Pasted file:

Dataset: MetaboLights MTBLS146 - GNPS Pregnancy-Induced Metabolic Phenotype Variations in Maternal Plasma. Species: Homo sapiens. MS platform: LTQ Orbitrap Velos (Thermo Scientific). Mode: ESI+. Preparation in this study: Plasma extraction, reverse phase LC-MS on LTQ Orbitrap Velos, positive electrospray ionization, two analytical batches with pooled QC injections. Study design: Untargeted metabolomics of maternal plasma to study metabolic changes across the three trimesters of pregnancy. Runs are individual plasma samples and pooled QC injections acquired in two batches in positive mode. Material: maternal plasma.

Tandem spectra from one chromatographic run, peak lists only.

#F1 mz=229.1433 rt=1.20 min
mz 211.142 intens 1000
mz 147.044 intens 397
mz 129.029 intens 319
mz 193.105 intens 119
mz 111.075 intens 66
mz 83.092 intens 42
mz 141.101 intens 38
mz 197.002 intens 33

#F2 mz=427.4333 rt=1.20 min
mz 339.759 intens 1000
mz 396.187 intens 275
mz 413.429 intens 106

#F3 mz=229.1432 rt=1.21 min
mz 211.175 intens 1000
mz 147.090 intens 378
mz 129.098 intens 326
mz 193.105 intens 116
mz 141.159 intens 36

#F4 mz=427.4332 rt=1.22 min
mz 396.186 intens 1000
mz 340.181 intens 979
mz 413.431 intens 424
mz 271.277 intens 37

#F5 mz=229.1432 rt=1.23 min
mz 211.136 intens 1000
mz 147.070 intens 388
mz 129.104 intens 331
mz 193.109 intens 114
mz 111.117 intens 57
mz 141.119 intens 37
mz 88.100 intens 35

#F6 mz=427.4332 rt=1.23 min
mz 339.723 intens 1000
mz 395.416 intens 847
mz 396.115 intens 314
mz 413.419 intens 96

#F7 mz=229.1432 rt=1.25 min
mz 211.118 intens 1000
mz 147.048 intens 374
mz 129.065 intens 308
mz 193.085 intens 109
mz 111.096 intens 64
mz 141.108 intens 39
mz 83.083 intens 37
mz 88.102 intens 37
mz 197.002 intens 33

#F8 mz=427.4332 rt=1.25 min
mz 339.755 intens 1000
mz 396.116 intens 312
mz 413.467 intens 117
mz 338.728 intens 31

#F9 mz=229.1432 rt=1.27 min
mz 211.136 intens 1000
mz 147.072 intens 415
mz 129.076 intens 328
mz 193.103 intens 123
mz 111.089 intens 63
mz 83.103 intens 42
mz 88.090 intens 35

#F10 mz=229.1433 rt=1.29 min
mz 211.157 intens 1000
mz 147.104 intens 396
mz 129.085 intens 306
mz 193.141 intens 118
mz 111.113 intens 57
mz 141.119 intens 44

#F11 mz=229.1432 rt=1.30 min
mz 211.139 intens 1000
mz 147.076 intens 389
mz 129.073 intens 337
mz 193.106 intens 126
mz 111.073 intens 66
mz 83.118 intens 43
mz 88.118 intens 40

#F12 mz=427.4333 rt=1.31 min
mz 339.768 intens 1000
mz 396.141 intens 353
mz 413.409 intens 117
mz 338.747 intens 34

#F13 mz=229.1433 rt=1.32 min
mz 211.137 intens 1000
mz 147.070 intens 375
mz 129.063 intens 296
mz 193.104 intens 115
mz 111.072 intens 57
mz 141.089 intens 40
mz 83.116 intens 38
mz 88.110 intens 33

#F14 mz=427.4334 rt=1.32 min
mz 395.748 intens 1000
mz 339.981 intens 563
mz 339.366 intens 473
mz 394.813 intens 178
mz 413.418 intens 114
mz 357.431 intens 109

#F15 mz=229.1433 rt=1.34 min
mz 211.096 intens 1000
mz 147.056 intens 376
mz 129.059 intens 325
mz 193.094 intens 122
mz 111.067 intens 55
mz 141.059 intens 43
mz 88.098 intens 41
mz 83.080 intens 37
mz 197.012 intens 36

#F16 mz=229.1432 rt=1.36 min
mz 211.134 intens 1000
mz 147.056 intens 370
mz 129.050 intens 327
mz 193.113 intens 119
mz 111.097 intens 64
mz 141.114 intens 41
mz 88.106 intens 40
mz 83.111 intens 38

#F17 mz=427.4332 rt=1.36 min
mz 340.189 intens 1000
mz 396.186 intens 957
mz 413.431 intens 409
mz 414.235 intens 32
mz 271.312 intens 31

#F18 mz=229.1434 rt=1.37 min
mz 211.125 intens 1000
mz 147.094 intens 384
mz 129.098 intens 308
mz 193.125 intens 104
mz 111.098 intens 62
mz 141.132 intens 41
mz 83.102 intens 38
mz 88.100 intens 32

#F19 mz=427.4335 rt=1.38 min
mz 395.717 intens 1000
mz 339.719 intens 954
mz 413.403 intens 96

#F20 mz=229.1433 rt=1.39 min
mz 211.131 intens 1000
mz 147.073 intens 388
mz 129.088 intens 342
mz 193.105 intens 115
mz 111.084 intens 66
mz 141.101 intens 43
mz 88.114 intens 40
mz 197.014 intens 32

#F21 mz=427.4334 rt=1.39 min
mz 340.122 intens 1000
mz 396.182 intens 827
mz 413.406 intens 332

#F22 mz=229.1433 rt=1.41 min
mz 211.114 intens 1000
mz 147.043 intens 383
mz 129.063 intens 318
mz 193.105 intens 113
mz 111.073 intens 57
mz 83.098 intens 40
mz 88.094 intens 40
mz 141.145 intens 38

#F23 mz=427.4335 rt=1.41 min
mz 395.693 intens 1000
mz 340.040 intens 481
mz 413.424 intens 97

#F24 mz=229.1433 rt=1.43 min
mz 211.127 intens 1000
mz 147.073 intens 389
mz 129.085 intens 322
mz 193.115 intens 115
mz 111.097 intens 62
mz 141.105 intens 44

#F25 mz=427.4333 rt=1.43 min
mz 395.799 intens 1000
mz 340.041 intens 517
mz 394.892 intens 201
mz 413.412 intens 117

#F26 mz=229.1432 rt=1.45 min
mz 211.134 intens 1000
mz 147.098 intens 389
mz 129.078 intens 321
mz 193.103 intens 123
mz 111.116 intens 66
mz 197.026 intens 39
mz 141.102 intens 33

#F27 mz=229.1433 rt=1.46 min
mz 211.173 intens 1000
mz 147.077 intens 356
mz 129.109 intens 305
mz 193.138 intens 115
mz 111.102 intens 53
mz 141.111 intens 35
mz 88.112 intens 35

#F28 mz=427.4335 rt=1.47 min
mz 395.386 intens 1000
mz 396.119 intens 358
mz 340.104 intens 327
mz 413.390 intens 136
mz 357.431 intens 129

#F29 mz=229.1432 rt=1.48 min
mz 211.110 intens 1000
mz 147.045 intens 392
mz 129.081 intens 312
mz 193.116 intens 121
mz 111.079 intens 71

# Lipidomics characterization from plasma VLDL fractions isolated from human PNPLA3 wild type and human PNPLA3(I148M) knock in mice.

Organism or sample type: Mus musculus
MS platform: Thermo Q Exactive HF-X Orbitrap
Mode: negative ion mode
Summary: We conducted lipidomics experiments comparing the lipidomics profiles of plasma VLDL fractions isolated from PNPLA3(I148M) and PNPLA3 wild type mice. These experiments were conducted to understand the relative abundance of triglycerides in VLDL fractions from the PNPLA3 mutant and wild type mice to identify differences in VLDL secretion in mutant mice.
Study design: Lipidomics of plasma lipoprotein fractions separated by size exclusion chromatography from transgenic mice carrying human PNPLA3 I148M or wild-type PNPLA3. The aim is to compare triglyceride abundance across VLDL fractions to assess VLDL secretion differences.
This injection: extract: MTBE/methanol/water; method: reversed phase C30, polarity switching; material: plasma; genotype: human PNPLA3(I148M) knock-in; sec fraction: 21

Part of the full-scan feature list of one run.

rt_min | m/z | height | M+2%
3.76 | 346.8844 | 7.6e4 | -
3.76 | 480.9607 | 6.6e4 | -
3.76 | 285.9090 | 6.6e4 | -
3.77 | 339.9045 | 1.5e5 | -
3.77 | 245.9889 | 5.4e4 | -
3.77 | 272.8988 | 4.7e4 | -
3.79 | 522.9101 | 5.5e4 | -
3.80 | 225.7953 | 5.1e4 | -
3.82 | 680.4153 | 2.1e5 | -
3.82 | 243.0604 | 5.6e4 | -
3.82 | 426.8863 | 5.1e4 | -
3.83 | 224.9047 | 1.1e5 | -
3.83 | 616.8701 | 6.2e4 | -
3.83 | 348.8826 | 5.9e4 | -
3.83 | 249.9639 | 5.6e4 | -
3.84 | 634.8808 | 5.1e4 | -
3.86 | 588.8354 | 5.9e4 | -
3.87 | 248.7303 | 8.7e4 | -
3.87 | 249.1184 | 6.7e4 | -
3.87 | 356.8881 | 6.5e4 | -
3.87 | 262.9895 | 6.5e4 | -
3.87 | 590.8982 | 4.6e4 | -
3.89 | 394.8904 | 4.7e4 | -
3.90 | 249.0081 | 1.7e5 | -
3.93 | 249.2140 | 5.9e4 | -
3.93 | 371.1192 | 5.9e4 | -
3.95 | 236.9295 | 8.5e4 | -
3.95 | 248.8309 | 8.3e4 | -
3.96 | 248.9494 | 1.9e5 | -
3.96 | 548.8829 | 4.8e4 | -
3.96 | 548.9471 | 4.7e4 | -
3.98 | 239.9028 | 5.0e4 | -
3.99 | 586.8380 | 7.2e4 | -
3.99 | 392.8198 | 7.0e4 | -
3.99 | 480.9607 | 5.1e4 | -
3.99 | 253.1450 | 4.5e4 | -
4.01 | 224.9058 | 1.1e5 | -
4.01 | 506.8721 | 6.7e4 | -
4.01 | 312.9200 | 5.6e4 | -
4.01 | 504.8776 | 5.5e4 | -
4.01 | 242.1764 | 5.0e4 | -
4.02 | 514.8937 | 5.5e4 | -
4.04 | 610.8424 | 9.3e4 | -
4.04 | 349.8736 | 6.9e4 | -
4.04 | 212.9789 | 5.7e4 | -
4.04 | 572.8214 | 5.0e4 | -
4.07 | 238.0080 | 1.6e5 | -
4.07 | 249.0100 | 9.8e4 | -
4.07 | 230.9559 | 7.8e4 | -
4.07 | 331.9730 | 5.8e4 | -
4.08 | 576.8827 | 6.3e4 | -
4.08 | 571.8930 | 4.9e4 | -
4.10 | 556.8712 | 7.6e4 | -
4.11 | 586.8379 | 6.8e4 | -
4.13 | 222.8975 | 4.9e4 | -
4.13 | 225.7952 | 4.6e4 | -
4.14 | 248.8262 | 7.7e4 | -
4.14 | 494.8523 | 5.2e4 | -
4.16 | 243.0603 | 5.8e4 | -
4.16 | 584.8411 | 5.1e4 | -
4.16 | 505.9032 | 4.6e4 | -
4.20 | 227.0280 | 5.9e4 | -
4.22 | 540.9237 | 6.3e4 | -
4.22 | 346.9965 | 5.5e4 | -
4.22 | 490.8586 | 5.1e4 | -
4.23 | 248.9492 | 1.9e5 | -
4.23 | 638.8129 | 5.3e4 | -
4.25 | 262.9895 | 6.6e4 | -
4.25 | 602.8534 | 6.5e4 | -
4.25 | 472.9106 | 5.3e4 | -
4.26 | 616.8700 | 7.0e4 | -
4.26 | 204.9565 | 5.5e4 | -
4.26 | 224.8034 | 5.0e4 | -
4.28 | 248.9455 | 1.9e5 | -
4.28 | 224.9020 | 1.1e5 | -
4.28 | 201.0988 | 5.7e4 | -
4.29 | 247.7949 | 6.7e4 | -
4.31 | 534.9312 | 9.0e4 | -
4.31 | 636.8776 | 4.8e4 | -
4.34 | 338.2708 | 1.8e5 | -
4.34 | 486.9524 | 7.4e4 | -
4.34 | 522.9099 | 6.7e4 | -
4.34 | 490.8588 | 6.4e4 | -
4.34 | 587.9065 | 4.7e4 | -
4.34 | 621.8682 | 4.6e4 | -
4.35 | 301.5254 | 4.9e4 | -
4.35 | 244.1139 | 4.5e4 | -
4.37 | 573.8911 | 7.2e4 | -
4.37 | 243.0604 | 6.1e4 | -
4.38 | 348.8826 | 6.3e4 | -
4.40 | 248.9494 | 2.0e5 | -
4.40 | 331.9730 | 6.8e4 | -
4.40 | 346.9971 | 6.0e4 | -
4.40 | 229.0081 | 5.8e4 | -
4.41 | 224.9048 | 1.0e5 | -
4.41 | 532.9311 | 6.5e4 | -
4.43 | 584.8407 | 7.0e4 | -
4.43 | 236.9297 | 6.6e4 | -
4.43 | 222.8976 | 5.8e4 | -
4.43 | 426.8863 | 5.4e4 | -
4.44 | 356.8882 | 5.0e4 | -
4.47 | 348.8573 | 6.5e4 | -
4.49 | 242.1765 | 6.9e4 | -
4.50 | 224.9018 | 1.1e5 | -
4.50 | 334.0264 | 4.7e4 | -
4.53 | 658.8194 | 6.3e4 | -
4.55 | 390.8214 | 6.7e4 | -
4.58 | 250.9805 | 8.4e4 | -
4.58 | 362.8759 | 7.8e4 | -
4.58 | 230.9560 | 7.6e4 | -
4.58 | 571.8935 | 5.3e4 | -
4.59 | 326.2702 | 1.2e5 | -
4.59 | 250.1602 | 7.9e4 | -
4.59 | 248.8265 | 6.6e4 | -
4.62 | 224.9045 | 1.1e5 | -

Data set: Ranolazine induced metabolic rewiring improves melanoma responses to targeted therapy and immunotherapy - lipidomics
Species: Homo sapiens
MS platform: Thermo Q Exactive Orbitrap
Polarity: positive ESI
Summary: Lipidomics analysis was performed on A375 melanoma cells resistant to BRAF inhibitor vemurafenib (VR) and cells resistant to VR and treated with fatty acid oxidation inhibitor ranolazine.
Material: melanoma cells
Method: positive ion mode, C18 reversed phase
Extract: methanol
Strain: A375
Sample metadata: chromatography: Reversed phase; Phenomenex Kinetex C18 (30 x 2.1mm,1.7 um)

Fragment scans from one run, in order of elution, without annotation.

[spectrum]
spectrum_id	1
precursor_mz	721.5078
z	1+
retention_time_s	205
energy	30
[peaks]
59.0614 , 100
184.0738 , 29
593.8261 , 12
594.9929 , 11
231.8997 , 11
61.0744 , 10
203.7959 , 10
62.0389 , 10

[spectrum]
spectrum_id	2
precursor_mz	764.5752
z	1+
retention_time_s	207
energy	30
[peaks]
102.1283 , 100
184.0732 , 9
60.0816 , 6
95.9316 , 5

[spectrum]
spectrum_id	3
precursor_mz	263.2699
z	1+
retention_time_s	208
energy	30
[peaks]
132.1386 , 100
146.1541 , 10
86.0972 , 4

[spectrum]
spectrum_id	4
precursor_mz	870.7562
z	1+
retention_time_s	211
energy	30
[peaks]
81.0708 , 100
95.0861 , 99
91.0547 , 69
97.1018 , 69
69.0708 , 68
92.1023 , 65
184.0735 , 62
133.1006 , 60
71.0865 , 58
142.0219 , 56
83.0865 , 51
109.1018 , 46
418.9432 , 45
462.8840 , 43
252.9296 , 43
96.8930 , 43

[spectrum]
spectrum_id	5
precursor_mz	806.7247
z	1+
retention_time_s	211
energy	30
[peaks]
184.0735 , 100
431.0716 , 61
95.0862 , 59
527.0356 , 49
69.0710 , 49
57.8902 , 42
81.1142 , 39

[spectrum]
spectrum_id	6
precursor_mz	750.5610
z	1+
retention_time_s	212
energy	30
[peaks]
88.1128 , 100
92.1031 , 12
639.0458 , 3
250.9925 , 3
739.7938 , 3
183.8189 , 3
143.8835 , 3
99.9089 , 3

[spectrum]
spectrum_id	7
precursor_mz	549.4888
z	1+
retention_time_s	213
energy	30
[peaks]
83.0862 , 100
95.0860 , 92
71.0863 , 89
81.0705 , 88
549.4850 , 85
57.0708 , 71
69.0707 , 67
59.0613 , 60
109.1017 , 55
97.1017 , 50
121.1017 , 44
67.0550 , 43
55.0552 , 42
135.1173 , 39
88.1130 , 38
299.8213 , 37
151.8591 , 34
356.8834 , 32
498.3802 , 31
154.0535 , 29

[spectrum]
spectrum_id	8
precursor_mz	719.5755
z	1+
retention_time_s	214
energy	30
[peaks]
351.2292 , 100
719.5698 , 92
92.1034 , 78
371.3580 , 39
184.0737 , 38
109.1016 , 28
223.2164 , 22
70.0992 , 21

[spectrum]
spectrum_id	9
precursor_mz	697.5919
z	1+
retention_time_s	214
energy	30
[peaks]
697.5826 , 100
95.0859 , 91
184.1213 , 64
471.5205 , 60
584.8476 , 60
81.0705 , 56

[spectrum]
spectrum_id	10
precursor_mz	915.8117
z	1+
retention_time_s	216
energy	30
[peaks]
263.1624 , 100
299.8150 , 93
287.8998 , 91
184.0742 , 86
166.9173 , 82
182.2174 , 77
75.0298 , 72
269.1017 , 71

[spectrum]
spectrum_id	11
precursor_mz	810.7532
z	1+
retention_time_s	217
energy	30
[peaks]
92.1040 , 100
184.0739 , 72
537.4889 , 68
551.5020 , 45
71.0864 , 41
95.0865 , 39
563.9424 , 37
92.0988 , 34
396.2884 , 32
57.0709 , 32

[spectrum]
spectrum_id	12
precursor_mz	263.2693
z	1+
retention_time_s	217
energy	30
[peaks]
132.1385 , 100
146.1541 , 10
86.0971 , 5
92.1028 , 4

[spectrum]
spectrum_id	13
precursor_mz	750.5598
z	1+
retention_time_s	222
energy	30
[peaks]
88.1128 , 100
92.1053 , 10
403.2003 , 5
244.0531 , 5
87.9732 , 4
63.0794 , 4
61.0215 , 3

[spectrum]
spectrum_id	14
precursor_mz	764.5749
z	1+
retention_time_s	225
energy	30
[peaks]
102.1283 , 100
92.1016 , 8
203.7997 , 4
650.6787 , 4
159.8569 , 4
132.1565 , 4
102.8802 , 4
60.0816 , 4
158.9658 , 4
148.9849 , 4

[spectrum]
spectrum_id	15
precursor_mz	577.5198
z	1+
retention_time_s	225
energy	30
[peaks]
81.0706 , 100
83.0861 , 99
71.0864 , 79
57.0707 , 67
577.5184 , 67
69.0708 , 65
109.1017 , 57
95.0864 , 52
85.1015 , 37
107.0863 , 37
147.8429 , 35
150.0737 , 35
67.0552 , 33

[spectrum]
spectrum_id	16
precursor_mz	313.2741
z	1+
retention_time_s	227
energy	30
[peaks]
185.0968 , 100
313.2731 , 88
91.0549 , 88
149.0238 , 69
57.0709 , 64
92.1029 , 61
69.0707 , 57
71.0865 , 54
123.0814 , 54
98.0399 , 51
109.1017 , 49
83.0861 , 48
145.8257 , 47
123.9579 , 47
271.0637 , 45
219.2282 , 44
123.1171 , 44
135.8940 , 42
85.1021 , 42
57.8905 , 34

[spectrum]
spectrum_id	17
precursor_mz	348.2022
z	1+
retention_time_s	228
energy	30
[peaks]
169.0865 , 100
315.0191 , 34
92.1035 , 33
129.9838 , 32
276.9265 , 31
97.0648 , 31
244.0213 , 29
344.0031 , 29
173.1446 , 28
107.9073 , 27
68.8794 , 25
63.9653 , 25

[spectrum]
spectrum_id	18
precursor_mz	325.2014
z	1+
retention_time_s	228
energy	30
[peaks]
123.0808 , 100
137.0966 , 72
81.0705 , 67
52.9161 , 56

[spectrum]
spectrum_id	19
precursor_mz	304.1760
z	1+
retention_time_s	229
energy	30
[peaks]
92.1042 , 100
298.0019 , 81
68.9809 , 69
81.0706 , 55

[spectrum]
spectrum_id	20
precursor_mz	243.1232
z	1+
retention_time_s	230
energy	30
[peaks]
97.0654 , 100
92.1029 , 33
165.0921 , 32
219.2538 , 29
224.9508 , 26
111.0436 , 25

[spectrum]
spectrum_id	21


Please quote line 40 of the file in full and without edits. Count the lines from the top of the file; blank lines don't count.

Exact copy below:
#F7 mz=229.1432 rt=1.25 min